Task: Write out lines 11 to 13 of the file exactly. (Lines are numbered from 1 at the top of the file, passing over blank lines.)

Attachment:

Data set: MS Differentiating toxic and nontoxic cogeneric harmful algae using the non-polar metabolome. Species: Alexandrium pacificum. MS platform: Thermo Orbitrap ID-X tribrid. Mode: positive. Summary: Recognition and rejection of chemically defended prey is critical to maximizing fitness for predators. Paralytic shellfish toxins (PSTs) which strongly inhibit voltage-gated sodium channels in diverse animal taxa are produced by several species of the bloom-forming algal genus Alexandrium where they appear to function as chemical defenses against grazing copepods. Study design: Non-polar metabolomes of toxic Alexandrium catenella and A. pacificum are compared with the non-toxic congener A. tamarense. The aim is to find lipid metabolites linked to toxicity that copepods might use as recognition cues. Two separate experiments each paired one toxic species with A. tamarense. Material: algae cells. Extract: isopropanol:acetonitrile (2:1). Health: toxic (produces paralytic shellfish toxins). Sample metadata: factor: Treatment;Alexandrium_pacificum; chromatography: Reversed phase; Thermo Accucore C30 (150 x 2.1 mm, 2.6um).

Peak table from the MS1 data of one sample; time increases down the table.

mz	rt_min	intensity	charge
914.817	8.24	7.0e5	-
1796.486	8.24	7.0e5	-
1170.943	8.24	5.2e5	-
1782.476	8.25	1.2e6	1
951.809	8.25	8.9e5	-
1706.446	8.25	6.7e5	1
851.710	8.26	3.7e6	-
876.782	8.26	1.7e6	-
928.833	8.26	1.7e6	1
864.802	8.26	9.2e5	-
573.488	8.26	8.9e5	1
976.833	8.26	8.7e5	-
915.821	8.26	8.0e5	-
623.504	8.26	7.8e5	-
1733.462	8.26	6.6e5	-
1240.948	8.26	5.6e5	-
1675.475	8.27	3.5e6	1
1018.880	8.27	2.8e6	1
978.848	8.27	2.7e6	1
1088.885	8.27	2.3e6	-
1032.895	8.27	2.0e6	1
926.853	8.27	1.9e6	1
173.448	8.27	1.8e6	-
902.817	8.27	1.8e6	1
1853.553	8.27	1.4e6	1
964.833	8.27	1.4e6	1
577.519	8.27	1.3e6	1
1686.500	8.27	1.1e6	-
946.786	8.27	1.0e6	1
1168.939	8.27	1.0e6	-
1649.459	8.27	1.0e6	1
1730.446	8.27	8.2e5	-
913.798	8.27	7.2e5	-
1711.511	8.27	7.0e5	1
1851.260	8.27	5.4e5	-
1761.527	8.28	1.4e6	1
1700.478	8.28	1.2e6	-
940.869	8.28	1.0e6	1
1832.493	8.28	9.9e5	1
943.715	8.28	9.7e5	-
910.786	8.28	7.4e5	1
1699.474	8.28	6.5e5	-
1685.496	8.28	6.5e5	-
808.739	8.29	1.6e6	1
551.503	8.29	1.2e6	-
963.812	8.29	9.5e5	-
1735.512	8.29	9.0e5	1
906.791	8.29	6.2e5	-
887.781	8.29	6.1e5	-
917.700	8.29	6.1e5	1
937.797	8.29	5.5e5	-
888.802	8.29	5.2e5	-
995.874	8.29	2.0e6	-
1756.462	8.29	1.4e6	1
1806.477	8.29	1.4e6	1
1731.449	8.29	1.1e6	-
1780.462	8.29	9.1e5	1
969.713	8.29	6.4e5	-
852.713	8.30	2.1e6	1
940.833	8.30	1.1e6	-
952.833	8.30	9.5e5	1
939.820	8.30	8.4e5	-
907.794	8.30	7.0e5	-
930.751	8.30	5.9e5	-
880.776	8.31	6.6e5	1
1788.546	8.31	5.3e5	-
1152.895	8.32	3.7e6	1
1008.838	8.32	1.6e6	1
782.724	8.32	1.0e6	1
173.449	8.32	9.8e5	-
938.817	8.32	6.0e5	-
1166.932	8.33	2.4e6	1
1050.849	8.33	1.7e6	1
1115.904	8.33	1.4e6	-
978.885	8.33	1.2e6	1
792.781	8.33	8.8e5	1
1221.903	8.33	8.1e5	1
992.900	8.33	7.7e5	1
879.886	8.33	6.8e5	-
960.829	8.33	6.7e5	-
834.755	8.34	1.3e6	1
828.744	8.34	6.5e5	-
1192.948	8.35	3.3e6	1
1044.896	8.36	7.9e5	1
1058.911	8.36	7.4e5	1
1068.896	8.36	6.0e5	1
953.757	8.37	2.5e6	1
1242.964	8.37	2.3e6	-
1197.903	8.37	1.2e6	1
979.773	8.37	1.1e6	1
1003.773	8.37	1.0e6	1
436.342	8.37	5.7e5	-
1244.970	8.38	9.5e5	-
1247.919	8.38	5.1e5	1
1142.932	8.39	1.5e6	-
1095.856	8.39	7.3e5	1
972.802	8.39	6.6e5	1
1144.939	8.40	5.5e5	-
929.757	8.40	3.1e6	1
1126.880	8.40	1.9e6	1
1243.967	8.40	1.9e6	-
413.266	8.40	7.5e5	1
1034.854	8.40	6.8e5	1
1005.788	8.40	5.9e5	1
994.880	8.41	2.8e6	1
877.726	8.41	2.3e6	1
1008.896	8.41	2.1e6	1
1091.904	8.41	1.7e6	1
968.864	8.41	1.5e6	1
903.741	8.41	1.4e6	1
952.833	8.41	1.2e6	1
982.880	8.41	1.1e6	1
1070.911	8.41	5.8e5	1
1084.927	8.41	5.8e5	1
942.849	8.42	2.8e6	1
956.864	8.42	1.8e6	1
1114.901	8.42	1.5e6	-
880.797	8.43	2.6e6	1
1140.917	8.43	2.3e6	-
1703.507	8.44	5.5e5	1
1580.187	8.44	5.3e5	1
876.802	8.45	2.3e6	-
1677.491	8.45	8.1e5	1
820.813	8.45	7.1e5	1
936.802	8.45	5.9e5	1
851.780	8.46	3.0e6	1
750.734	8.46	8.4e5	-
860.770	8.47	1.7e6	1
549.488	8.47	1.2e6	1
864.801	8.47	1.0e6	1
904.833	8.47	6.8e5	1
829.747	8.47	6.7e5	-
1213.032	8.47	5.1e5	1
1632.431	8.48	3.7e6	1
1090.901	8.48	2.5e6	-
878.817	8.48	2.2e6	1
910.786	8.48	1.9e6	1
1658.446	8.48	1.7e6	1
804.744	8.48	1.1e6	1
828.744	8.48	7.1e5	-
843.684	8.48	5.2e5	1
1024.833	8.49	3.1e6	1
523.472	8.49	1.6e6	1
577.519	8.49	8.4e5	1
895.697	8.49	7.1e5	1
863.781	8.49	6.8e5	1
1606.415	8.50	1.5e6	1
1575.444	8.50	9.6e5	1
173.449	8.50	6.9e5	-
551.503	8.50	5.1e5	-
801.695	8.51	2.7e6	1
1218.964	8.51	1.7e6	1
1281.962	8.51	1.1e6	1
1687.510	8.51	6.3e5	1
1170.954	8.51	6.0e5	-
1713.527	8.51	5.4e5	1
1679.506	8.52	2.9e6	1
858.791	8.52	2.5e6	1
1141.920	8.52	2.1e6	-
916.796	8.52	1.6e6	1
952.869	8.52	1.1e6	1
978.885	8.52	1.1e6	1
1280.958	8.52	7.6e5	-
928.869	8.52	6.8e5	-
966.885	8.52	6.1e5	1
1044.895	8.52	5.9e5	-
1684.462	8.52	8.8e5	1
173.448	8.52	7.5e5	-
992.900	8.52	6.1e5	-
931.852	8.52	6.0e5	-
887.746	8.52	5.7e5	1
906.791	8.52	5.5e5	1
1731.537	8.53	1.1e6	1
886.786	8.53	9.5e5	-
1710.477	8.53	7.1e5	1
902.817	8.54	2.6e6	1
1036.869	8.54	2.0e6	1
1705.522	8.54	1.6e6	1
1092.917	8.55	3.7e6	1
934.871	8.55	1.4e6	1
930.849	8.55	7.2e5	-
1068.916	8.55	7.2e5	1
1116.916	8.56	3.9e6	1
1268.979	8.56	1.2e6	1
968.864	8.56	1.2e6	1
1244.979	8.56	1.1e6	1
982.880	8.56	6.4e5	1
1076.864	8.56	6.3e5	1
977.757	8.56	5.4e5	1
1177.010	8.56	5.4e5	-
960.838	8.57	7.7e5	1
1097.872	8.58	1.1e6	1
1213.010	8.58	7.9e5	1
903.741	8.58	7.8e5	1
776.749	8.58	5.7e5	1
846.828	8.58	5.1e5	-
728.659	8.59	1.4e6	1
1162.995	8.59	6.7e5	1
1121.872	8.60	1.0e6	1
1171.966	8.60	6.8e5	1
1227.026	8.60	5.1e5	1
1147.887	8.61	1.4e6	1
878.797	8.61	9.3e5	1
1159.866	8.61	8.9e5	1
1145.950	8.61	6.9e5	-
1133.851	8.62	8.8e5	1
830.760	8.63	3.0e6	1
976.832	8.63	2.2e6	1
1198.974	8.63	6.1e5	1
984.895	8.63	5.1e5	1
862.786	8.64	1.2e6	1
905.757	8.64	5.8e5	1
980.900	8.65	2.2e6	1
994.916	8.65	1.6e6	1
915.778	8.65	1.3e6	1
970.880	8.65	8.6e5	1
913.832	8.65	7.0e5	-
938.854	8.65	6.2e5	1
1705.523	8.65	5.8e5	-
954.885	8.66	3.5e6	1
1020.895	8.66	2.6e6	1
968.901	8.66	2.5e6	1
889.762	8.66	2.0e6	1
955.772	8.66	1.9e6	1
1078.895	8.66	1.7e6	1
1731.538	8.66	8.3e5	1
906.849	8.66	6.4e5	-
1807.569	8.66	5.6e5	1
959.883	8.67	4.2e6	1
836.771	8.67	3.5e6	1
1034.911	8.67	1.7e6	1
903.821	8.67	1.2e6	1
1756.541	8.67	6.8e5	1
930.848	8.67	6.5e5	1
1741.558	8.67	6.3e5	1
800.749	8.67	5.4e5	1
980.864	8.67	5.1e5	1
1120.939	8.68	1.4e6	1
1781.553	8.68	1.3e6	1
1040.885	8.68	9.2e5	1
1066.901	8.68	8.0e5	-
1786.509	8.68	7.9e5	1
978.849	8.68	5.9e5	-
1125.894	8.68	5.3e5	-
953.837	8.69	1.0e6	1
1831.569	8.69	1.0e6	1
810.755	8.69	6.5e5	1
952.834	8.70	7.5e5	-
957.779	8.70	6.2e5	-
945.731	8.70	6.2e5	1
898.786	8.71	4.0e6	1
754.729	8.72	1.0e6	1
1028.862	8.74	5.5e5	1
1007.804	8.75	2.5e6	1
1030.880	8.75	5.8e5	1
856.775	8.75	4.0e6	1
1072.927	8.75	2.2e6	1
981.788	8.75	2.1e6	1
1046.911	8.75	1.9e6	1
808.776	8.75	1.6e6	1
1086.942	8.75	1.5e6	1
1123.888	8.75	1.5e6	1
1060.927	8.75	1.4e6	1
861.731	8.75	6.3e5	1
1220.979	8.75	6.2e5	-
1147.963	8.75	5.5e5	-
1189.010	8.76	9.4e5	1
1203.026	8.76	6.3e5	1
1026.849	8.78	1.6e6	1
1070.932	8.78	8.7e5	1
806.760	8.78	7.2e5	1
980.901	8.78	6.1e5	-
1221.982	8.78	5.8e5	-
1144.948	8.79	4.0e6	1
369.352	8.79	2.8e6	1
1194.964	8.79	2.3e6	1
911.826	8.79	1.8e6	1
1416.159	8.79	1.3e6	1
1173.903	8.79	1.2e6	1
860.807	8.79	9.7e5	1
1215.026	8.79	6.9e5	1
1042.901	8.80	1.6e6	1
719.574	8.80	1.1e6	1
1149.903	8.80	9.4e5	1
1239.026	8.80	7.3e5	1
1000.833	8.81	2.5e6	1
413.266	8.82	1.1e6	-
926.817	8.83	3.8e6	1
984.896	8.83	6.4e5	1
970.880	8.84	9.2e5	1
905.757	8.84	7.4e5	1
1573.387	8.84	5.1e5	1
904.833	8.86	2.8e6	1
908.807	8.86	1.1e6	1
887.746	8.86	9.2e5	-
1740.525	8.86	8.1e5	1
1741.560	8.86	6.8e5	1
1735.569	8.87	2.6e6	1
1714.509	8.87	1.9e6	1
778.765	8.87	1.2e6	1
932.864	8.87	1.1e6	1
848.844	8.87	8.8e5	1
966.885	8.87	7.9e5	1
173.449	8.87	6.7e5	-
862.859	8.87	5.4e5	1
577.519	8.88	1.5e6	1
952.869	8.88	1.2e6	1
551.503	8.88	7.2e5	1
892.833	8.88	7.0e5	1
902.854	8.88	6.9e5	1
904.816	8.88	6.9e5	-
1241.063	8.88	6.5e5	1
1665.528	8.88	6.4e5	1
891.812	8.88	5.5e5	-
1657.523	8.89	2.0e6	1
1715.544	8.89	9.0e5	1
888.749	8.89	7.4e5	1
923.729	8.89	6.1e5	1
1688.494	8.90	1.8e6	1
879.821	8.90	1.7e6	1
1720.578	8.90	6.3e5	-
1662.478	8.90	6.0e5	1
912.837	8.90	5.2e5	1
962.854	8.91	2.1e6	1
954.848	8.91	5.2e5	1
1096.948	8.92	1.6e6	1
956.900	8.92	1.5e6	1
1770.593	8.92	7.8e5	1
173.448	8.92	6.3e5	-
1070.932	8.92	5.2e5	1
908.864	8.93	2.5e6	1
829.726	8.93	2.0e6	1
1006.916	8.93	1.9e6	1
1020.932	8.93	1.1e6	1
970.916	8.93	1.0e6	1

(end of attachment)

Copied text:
876.782	8.26	1.7e6	-
928.833	8.26	1.7e6	1
864.802	8.26	9.2e5	-